Biological Reactive Intermediates V: Basic Mechanistic Research in Toxicology and Human Risk Assessment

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Robert R. Snyder, James J. Kocsis, I. Glenn Sipes, George F. Kalf, David J. Jollow, Helmut Greim, Terrence J. Monks, Charlotte M. Witmer
Springer US, Jun 30, 1996 - Medical - 462 pages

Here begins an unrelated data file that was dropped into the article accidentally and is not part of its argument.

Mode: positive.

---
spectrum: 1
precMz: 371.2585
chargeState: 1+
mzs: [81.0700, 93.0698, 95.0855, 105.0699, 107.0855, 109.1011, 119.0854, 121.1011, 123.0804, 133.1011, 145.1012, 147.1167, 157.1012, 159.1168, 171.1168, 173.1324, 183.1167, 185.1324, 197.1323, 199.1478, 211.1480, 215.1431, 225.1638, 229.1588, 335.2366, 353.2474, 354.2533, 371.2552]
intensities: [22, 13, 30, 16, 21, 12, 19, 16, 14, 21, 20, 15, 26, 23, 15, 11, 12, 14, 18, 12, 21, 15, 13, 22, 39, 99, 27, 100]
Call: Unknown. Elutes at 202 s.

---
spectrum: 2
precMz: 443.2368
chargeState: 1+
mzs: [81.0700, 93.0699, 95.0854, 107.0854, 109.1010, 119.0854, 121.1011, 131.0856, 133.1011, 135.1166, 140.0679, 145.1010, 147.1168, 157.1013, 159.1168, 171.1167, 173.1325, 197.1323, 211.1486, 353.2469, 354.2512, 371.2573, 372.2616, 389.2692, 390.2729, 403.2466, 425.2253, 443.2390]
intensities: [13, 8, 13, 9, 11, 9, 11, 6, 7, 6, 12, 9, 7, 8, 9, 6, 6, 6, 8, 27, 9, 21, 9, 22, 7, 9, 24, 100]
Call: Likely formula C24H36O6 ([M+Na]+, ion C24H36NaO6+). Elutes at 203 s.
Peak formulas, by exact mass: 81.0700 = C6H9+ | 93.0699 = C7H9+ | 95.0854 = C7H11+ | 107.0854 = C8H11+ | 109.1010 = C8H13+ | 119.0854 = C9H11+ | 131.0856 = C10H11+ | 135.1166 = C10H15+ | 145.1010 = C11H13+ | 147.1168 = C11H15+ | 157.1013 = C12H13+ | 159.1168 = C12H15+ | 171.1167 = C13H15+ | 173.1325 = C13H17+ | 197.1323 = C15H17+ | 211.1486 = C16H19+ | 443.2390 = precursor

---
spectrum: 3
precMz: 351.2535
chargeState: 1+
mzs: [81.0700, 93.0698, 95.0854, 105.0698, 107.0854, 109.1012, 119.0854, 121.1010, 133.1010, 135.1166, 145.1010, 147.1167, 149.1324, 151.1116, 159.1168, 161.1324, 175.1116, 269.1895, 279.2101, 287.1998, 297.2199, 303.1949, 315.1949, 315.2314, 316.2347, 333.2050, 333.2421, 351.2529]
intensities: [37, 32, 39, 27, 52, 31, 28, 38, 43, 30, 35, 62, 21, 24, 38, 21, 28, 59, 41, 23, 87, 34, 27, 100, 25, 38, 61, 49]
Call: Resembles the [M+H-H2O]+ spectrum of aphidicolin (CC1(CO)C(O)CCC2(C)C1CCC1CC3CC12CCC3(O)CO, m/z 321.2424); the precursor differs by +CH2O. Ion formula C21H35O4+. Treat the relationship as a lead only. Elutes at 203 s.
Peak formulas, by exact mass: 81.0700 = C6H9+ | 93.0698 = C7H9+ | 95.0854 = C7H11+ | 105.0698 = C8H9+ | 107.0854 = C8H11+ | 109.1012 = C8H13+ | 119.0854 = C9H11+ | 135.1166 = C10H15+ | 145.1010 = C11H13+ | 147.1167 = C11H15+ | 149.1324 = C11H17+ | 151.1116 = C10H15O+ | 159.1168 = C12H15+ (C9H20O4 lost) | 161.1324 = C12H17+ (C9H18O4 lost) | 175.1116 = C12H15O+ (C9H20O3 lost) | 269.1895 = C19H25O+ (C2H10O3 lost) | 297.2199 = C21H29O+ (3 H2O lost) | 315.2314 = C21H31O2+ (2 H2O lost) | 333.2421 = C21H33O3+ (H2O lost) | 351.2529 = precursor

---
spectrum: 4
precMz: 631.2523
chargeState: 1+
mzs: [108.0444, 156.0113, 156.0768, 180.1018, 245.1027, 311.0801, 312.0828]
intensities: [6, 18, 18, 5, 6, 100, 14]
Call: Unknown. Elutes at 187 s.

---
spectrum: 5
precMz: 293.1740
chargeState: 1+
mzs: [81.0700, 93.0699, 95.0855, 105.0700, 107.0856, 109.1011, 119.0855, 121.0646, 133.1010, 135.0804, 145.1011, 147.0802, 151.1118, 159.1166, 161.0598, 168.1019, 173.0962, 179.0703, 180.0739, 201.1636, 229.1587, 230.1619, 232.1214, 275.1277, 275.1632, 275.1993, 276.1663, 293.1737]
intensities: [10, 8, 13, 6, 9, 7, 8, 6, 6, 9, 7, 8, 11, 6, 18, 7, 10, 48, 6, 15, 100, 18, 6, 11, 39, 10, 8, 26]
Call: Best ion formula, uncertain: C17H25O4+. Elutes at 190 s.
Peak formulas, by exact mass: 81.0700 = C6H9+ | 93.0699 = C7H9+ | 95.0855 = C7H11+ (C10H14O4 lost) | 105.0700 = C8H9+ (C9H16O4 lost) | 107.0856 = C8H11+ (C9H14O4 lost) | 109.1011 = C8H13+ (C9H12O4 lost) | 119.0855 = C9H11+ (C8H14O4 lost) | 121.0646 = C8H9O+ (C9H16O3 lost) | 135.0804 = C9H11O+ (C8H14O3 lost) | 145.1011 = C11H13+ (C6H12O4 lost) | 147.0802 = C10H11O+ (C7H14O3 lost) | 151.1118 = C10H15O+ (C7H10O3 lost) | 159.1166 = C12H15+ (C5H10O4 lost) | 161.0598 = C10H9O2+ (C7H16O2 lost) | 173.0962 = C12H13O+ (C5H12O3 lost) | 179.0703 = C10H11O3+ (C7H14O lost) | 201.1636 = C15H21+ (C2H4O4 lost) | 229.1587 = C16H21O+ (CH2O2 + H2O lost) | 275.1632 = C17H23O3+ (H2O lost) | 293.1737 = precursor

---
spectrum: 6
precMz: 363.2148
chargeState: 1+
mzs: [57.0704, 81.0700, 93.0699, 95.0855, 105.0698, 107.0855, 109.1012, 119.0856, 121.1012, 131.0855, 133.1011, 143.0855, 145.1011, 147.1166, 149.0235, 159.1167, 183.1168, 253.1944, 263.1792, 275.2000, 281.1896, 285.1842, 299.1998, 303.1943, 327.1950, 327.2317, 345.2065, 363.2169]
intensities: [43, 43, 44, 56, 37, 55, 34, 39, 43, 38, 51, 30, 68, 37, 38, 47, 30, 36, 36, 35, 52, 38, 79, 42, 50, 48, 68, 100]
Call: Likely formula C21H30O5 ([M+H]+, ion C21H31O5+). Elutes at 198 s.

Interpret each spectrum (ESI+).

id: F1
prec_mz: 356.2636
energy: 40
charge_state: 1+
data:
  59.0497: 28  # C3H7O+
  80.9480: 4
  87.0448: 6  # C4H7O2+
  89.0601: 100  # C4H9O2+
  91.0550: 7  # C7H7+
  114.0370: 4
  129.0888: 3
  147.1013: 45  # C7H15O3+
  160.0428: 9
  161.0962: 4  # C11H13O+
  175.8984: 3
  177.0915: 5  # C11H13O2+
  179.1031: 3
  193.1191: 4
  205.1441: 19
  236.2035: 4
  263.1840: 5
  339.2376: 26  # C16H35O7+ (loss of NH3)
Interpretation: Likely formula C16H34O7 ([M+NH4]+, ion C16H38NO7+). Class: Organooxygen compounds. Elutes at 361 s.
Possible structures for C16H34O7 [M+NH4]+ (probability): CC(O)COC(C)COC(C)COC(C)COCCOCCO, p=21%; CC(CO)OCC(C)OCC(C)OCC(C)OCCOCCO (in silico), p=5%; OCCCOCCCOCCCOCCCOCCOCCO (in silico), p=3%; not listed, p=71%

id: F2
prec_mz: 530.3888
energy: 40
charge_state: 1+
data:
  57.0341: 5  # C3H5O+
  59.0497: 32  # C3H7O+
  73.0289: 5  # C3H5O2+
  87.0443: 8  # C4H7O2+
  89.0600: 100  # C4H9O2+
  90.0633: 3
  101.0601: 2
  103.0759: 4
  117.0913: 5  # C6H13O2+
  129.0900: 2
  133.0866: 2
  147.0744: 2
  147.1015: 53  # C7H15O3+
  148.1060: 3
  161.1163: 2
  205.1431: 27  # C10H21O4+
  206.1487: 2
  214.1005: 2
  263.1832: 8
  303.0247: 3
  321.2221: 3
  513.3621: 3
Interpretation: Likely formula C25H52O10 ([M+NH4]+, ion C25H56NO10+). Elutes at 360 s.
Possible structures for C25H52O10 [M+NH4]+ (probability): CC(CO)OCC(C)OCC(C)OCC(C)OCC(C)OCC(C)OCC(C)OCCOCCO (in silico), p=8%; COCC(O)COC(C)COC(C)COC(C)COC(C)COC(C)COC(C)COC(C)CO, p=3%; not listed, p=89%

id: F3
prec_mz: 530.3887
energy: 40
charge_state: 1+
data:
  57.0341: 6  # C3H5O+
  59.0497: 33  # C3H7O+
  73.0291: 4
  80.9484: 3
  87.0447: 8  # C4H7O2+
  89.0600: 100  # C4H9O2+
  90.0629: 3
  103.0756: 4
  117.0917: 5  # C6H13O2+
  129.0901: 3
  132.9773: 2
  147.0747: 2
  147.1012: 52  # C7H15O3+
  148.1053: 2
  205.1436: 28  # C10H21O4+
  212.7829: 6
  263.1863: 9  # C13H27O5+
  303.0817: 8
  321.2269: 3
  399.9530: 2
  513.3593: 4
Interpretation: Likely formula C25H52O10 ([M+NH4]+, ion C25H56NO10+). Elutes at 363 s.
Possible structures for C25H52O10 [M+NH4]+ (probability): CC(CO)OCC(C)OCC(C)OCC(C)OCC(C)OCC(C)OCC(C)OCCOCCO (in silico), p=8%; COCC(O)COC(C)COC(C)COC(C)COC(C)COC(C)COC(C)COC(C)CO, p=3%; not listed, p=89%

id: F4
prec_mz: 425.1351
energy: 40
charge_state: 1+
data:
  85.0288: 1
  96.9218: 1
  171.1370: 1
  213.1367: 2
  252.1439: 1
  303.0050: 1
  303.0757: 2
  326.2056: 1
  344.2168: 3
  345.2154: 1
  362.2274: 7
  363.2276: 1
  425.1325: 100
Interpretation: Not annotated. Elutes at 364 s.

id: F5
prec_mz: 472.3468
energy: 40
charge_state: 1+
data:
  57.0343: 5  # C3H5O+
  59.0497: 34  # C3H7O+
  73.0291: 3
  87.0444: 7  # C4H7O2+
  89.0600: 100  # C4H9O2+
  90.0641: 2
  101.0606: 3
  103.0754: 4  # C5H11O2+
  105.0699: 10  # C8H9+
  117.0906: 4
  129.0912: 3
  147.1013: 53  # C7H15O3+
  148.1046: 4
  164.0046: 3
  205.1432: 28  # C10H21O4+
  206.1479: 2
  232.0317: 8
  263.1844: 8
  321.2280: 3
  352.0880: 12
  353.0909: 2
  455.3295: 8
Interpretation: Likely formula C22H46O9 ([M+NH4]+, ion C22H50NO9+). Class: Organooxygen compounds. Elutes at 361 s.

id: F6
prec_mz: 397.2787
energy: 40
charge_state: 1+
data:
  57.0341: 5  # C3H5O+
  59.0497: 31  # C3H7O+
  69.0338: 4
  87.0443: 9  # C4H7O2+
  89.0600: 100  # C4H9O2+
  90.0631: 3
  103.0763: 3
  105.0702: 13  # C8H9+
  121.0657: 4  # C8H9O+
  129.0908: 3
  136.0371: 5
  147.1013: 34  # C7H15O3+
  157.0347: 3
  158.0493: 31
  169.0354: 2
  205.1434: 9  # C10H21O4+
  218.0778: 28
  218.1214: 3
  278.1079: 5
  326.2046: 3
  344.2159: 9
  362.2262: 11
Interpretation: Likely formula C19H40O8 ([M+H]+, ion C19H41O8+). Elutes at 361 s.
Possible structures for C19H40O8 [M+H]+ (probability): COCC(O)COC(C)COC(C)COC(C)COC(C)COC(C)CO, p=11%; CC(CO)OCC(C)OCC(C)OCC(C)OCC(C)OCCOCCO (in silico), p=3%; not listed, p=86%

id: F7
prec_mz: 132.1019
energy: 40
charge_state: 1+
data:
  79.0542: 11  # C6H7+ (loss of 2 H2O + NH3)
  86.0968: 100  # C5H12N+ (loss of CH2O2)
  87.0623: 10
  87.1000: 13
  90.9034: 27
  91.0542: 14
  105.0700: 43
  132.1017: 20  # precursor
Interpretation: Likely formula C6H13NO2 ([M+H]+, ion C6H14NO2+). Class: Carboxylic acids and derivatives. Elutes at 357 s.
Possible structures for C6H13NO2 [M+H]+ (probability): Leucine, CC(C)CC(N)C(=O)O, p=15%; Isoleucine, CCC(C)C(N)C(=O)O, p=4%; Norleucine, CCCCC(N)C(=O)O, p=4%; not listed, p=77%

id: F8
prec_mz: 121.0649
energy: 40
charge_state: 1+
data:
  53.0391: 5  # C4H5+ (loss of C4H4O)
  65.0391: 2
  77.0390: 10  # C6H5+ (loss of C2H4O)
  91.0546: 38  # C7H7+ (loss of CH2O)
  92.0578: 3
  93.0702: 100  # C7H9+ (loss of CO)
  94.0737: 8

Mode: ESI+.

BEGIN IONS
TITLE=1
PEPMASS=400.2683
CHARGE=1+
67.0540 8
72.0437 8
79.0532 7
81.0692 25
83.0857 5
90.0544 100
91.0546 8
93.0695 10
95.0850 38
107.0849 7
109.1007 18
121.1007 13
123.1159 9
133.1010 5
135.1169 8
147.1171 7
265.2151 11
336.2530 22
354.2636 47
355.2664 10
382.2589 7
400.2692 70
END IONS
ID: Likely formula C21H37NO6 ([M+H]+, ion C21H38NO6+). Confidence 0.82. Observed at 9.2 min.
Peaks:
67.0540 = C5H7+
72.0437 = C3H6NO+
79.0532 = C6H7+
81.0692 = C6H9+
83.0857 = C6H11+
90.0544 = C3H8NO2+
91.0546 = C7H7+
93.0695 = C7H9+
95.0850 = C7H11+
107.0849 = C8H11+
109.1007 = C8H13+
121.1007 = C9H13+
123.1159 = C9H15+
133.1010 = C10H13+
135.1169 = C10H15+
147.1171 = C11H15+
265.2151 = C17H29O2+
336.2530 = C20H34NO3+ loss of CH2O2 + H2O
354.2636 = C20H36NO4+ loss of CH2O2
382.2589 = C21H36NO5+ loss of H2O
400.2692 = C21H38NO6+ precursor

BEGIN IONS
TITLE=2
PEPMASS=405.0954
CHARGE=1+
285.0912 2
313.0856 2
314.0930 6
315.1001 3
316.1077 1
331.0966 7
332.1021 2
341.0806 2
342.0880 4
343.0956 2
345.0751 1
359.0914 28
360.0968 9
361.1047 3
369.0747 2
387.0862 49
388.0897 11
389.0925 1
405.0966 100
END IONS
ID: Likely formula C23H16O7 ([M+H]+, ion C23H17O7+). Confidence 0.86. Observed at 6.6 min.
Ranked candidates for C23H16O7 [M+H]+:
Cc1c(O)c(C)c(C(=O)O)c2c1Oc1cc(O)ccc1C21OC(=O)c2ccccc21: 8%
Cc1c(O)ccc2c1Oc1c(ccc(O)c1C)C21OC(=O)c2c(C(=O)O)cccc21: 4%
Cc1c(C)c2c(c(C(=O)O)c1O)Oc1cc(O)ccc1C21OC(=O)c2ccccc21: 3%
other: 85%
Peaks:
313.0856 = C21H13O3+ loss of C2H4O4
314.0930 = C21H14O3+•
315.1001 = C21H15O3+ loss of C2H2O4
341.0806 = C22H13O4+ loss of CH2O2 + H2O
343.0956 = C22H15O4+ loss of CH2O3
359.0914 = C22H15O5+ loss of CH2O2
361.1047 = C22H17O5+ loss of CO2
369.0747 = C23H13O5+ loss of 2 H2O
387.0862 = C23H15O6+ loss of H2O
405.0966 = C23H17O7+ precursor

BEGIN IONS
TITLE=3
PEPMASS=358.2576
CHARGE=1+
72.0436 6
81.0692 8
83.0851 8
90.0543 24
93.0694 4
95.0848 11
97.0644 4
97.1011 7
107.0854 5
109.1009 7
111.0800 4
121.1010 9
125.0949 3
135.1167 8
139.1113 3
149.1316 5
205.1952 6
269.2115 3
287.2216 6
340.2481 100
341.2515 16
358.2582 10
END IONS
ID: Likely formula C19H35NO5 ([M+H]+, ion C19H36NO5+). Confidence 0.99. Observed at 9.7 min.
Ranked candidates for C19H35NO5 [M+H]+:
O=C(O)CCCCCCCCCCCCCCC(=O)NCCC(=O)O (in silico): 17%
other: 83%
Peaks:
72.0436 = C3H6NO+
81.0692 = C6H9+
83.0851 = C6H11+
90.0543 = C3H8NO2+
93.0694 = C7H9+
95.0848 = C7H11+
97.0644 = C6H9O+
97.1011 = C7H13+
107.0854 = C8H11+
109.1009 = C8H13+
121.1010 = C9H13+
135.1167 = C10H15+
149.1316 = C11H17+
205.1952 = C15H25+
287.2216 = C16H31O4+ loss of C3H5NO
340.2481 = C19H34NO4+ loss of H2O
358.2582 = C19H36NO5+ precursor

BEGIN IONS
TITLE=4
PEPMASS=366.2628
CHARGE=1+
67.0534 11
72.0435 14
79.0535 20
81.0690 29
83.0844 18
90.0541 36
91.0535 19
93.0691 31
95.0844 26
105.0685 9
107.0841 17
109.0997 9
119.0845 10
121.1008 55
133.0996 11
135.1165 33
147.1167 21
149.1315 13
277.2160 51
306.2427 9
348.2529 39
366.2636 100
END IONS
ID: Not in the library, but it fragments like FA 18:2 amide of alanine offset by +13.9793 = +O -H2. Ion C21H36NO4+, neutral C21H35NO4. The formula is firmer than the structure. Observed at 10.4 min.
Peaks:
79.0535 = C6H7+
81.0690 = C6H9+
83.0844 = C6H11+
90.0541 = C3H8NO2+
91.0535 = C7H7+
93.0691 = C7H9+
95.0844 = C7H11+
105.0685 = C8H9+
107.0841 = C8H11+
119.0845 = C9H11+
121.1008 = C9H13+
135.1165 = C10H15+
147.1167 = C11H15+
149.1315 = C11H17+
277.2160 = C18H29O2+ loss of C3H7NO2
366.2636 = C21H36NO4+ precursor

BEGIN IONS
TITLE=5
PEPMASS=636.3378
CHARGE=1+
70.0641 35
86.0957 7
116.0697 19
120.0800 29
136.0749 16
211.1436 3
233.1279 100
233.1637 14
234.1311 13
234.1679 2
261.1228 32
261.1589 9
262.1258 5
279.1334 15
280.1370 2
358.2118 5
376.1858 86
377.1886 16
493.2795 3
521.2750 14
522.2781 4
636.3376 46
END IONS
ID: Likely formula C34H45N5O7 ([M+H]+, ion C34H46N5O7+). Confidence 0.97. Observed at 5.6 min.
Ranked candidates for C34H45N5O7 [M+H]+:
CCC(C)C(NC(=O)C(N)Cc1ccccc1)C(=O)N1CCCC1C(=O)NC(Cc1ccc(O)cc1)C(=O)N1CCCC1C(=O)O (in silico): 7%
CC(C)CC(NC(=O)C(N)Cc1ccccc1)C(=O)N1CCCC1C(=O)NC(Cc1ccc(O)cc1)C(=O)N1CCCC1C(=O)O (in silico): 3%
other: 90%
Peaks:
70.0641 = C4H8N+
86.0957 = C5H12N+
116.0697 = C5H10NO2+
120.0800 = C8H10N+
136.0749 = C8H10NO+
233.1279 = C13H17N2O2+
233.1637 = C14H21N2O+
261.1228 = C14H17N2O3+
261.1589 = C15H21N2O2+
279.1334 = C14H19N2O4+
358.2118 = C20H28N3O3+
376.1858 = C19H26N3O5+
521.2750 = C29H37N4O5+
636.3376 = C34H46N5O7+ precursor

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Much of organic chemistry is based on the ability of suitably structured chemicals to bind together through the formation of covalent bonds. Biochemistry is replete with exam ples of enzymatically catalyzed reactions in which normal body constituents can be linked through covalent bonds during the process of intermediary metabolism. The finding that xenobiotic chemicals that enter the body from the environment, are metabolized to highly reactive species, and then covalently react with cellular macromolecules to induce toxic and carcinogenic effects was an observation that spawned the research featured in the Fifth International Symposium on Biological Reactive Intermediates (BRI V). The group of investigators that became fascinated with this process and its signifi cance in terms of human health began their discussions in Turku, Finland (J 975), and continued them at Guildford, England (1980), College Park, Maryland (1985), Tucson, Arizona (1990), and Munich, Germany (1995). Among the results were a series of reports listed below, as well as the book for which this serves as the Preface. • Jollow, DJ., Kocsis, J.J., Snyder, R. and Vainio, H. (eds), Biological Reactive Intermediates: Formation, Toxicity and Inactivation, Plenum Press, NY, 1975. • Snyder, R., Park, D.V., Kocsis, J.J., Jollow, D.V., Gibson, G.G. and Witmer, C.M. (eds), Biological Reactive Intermediates II: Chemical Mechanisms and Biological Effects, Plenum Press, N.Y., 1982.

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